Like all great martial arts too, in Tai Chi Chuan you can be very relaxed even in the most demanding situations, such as in a life-death combat. Life-death combat hardly ever happens today, but such training enables you to be efficient in whatever you do.
Again, from what I've found it appears that many think Taijiquan or “'push hands” is very important to the overall experience.
“Pushing Hands” is one of the many aspects in Taijiquan training. It is an ingenious method to develop such skills like sensitivity, fluidity, agility, internal force and fast decision making, which are not only essential for combat but also for enriching our daily lives.
But today “Pushing Hands” is badly taught. Most people merely go over the physical movements of “Pushing Hands” without developing the skills.
I am asking as to the availability and conditions of being a student in your school if it is possible to be so.
— Karl, England
Right now I do not teach regular classes. I hold intensive courses in Malaysia a few times a year. There is no requirement of prior experience for my Intensive Chi Kung Course, but thoses wishing to attend my Intensive Shaolin Kungfu Course and Intensive Taijiquan Course must have practised some martial arts for a few years.
I also hold short courses for chi kung, Shaolin Kungfu and Taijiquan in many places of the world, and prior experience is usually not required for these short courses. Please check up my website for the dates and places of these short courses.
At present I am a student at university studying philosophy. This is time to collect my thoughts and make my parents proud. Whilst here I have been lucky to continue my spiritual journey through life and make a lot of discoveries about myself.
While many people today would choose to study law, business or medicine as these courses are likely to enable them to earn much money in later life, I think studying philosophy at university is a wonderful opportunity for personal development.
I would like to point our that philosophy originally meant a search for truth, but in modern western societies it has become intellectualization and speculation. Secondly, in eastern tradition philosophy is an explanation of practical experience and therefore comes after practical experience; whereas in western tradition philosophers intellectualize or speculate first, then search for examples in practical experience to justify their philosophy.
An illuminating example is as follows. In his deep meditation the Buddha experienced that the everyday world we see is an illusion, a phenomenon due to the way our sense organs interprete electromagnetic vibrations. This is Buddhist philosophy. On the other hand, Plato speculated that the perfect form was a circle, and he looked around in everyday life to substantiate his theory. This is Greek philosophy.
Whilst being very inexperienced in the ways of martial arts, I am very spiritually aware of life and powerful in this respect. Due to my beliefs I am seeking to train under great teachers, as you yourself say it should be so for those who are serious.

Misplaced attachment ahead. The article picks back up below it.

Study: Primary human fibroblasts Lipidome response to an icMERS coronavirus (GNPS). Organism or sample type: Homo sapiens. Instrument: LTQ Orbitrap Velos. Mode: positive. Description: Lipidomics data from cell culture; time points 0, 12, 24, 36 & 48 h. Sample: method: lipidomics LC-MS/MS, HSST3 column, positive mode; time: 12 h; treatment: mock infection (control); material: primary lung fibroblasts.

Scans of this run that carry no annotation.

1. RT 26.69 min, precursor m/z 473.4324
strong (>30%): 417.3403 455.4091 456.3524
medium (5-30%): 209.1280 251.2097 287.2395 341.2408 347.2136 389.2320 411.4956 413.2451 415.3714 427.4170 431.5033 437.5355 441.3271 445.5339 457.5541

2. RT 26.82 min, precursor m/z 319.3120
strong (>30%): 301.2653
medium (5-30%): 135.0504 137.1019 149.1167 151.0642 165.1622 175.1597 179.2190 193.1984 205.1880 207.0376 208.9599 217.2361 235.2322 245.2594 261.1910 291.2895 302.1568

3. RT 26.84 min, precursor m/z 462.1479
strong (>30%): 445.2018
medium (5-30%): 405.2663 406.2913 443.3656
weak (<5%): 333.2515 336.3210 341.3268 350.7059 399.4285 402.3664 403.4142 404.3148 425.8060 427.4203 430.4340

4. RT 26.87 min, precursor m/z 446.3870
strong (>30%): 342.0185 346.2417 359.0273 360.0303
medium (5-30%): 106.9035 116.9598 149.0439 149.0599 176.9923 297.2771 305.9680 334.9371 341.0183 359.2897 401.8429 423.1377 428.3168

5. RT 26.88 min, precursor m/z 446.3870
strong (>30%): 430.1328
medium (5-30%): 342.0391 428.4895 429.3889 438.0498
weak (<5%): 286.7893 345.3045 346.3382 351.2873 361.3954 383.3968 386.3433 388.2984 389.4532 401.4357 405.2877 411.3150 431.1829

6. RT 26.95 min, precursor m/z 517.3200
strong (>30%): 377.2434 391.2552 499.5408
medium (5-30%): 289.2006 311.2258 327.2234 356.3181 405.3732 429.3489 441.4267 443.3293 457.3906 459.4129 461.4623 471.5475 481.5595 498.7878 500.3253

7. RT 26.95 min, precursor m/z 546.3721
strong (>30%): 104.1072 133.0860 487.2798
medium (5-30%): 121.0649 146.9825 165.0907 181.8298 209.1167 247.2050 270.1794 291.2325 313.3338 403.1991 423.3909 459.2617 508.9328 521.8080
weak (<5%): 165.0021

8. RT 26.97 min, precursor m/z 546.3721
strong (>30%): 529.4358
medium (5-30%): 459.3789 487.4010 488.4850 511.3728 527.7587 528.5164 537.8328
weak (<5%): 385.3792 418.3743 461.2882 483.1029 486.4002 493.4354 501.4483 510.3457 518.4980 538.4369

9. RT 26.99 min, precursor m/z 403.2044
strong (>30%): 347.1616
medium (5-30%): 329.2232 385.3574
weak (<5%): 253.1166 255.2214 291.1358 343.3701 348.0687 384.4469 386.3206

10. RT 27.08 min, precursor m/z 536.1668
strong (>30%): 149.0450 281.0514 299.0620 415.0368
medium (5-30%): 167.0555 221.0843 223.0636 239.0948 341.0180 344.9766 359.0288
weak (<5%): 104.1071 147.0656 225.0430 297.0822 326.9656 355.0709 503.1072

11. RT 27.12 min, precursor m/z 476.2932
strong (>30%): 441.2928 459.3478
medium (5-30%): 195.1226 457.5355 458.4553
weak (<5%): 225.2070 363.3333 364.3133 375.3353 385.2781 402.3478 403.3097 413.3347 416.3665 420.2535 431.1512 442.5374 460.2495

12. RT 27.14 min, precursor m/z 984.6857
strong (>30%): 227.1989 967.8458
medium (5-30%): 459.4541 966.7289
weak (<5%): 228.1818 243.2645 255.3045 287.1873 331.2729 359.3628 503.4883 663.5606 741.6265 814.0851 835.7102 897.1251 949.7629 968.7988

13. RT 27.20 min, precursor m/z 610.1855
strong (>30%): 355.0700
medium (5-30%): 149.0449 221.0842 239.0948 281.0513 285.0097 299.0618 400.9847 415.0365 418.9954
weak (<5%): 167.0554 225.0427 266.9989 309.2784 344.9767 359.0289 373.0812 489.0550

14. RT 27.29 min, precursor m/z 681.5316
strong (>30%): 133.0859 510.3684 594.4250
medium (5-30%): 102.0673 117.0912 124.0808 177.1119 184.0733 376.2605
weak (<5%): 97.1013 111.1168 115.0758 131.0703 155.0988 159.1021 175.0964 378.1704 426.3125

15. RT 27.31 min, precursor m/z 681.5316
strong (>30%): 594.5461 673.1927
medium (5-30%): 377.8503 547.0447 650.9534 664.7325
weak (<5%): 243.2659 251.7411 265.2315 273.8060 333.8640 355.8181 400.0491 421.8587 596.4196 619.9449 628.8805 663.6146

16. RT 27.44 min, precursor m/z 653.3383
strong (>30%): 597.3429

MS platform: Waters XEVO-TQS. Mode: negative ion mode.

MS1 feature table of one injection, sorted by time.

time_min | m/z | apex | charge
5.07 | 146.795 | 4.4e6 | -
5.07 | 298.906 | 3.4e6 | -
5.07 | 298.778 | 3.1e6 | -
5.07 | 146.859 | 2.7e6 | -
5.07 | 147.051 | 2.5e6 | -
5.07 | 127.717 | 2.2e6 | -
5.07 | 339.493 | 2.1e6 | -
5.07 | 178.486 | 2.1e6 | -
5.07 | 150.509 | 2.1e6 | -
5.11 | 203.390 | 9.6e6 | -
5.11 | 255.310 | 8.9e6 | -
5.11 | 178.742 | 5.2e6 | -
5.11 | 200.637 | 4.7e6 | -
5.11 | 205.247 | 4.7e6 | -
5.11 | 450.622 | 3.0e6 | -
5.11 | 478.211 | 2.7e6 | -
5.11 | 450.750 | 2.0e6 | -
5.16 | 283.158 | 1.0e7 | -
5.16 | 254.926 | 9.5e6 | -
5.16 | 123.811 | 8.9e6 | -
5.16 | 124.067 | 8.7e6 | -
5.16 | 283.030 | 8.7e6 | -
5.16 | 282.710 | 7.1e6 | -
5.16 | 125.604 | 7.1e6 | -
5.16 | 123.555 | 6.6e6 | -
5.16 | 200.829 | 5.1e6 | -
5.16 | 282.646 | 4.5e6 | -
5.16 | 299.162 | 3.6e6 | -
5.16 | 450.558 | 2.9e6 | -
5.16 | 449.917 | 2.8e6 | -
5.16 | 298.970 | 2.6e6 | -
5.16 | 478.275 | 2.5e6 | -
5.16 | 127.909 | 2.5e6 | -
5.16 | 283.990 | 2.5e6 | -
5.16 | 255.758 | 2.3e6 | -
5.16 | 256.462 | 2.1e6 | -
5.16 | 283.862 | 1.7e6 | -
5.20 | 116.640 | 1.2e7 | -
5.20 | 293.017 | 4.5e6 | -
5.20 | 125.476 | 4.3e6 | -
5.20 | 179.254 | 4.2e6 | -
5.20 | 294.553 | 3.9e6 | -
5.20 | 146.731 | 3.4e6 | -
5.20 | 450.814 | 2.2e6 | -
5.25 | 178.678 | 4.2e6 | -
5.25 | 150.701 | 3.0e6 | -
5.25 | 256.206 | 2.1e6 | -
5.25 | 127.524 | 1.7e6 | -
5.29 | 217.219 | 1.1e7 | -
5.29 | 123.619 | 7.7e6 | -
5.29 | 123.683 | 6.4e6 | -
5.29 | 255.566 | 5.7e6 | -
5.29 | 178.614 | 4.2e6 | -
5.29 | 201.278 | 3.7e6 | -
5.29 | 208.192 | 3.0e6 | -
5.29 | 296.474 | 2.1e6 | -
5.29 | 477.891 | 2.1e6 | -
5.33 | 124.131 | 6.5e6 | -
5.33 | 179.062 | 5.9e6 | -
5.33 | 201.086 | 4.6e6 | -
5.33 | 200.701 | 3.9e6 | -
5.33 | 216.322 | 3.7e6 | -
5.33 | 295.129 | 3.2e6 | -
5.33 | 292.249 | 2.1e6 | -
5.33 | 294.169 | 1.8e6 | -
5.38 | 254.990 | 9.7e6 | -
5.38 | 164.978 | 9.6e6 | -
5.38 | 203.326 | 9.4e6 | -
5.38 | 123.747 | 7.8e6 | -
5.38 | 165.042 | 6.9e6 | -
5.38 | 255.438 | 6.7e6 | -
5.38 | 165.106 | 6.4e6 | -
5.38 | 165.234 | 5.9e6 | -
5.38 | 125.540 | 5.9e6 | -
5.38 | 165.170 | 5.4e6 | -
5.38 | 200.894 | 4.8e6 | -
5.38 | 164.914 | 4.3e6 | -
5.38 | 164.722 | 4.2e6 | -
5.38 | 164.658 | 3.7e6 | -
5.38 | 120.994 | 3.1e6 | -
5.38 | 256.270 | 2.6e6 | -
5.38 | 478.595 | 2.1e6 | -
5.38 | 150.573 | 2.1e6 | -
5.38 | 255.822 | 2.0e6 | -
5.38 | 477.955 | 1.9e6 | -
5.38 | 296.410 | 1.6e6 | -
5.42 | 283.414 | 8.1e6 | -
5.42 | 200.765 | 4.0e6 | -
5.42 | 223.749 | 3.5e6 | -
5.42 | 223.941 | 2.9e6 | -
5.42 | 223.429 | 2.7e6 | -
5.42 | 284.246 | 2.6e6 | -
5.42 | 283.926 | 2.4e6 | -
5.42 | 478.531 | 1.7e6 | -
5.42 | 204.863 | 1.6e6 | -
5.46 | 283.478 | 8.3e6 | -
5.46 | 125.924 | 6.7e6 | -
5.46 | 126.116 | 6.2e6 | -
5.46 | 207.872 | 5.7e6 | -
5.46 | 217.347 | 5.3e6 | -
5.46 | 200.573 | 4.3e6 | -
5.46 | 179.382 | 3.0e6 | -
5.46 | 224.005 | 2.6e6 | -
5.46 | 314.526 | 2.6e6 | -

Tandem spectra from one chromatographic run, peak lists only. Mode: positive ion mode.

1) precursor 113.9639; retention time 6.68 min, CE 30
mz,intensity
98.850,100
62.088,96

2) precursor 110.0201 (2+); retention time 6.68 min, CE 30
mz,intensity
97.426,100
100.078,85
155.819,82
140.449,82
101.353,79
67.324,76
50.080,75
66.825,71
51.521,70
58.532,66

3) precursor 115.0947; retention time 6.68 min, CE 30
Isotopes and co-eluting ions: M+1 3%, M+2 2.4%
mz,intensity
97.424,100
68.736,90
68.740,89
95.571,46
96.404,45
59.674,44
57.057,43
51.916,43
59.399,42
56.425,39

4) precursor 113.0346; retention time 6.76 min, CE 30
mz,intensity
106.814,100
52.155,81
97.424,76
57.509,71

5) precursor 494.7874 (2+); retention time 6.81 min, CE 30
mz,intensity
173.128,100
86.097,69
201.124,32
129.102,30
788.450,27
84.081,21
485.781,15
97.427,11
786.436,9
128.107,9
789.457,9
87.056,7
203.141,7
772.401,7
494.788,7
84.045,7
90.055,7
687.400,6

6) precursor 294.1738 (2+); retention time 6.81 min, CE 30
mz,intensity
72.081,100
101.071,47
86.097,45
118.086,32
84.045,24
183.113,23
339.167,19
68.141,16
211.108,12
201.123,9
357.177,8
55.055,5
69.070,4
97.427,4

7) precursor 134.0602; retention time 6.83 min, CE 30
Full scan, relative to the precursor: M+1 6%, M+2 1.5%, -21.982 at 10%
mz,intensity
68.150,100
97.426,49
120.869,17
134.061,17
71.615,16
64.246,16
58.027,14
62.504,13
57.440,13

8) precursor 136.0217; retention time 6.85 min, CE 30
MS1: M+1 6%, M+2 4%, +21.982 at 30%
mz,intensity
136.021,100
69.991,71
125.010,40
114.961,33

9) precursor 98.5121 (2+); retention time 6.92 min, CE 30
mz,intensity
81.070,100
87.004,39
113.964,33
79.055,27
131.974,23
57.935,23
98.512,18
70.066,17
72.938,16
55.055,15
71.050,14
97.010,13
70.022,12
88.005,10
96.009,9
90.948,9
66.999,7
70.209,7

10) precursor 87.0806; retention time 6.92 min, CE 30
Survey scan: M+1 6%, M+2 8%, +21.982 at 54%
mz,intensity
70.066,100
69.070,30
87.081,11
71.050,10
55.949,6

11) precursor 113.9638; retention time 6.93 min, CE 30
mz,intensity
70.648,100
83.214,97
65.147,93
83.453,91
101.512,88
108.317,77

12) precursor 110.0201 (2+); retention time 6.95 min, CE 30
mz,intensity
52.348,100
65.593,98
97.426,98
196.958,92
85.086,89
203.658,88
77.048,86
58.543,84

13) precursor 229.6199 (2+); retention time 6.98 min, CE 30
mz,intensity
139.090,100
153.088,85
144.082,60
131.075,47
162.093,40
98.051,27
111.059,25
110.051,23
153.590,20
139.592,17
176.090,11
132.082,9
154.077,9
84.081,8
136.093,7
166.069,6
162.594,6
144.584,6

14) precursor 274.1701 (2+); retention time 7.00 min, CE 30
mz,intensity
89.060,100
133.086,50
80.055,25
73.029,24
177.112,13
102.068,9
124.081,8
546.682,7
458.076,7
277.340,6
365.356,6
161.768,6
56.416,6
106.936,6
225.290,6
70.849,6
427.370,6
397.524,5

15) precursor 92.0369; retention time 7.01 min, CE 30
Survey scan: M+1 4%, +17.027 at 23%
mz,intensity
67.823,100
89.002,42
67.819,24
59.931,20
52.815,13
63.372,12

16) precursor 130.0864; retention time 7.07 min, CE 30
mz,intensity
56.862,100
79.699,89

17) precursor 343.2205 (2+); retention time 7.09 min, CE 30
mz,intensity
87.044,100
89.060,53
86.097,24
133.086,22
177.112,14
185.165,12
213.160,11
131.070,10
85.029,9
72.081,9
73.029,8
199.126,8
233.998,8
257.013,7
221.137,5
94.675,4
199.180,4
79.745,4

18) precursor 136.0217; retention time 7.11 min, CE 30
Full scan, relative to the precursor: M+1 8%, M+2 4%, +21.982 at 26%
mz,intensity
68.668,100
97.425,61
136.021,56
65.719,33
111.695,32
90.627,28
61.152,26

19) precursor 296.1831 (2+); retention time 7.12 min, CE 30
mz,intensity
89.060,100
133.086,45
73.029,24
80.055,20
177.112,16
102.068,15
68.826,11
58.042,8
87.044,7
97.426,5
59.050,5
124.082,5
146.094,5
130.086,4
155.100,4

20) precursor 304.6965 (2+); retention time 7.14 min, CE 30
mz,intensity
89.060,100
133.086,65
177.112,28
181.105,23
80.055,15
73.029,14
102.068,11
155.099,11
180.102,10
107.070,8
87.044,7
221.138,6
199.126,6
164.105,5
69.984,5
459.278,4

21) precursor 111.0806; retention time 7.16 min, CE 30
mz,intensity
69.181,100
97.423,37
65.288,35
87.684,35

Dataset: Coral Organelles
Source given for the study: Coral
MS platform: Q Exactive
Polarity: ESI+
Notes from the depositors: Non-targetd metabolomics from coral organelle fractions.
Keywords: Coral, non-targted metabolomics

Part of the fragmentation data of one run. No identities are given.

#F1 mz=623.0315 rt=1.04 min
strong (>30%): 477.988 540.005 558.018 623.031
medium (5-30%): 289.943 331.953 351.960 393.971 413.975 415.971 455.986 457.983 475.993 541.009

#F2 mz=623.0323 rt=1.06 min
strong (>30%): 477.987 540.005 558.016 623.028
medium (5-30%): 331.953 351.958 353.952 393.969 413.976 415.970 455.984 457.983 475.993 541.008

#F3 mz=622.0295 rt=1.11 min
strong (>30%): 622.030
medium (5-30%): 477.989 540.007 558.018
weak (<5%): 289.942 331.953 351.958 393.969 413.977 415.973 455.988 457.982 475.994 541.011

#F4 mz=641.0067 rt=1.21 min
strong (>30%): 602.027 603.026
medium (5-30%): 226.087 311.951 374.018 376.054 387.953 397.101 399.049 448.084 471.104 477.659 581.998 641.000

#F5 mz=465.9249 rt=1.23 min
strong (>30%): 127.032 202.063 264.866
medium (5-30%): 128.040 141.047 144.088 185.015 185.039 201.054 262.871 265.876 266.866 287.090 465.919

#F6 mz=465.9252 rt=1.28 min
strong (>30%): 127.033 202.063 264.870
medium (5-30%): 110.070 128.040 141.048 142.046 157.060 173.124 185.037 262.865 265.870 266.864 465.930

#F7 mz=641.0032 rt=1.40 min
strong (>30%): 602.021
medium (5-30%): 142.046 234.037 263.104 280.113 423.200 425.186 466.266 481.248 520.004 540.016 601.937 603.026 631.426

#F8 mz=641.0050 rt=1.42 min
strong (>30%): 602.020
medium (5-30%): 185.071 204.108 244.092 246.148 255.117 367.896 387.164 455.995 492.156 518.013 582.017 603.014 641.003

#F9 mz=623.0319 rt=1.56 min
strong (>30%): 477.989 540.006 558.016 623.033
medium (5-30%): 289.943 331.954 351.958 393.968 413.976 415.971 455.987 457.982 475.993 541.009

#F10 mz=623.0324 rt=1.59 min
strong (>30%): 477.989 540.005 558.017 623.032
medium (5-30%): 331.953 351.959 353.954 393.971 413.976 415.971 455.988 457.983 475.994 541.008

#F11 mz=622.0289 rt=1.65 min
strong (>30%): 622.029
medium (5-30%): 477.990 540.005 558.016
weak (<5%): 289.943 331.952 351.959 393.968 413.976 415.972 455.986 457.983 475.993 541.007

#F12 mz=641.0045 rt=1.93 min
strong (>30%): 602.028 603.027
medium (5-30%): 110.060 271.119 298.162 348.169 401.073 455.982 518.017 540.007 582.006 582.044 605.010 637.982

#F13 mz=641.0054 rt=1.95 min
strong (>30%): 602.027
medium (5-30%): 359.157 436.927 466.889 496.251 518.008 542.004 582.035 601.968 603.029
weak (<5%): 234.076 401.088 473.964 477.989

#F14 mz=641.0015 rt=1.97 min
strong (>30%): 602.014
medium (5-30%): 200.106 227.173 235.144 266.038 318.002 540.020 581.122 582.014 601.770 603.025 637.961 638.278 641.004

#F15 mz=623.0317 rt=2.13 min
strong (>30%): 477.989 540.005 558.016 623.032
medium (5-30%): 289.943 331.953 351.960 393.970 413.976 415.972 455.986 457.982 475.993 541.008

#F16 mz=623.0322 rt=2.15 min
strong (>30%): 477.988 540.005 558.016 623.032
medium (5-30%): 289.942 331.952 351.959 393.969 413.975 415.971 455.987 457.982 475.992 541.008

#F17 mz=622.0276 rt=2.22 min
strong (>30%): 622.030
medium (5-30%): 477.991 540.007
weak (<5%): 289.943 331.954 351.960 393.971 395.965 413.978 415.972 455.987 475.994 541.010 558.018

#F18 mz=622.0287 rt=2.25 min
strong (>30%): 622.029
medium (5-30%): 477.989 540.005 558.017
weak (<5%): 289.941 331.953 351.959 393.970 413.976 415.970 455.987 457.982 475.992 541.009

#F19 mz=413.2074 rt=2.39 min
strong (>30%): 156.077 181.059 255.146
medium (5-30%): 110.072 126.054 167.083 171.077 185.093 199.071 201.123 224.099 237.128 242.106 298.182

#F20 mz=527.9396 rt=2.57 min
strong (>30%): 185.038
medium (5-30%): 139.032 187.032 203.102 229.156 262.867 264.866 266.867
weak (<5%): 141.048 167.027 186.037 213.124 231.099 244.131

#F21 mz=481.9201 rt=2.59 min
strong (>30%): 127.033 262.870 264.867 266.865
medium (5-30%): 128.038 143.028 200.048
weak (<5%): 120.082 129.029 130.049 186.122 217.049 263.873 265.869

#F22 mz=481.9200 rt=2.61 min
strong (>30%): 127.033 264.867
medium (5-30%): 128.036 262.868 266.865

Yin-yang harmony is very important and it is expressed in many years. You must cultivate not just your body or just your spirit, but both. If you are highly spiritual but weak physically, or an accomplished sportman but have no spiritual awareness, your cultivation is incomplete. If you do very well in university but badly in your profession, or if you are very successful in public but lead a miserable family life, then you lack yin-yang harmony.
Practising genuine Shaolin Kungfu is an execellent way to achieve yin-yang harmony. The high levels demanded in Shaolin training will enable you to do well in both body and spirit, work and play, in private and in public lives. Yes, you have to train under great teachers, whom are of course hard to find. Yet, it is worthwhile to find them if you are serious about personal development.
Whilst I wish to start studying the martial arts as soon as possible, university is a debt to my parents that I must oblige. Please can you tell me of anyone left today who is serious about life and the martial arts, and who will take on a student who wishes to follow the way as his life and teach others in his later years and strive to help all who are in need.
University education is not only an obligation to your parents, it is also an obligation to yourself. But remember the importance of yin-yang harmony I mentioned earlier. Yin and yang operate together, not one after another, and they enhance each other. You do not train a great martial art after your university education, you can do so while you are still at university. And your university studies and martial art training enhance each other, enabling you to become a scholar-warrior, the ideal of the Chinese culture.
For example, because of your university education, you are able to choose your teachers and training wisely, and understand your art with more insight. Because of your martial art training, you have more energy and clearer mind in your studies and produce better results.
I can personally verify the benefits of Shaolin training on studies, and vice versa. When I was at universtiy I hardly studied the subjects I enrolled in nor took notes in class, but I paid careful attention during lectures. I spent my time reading outside my prescribed subjects and a lot of time in Shaolin training, even during examination periods. Yet I scored all As in my papers.
Because of my university training, I know how to research systematically and deeply, and to find relevant literature extensively in the martial arts I train. Many other martial art masters may not have such skills or access. This made me knowledgable, which in turn enabled me to be cost- effective in developing my martial art and other skills.
As you are in England, I would recommend Dan Hartwright to be your teacher. He is young like you, whcih is an advantage for he has the same zest and vision as you, and as he is a few steps ahead of you he will be in a good position to guide you along the inital path. When you have acquired some basic Shaolin techniques and skills, you can attend my Intensive Shaolin Kungfu Course for refinement. Dan beleives in Shaolin Kungfu seriously and confidently enough to leave a well-paying job to teach the art profesionally. You can contact him at cosmosUK@hotmail.com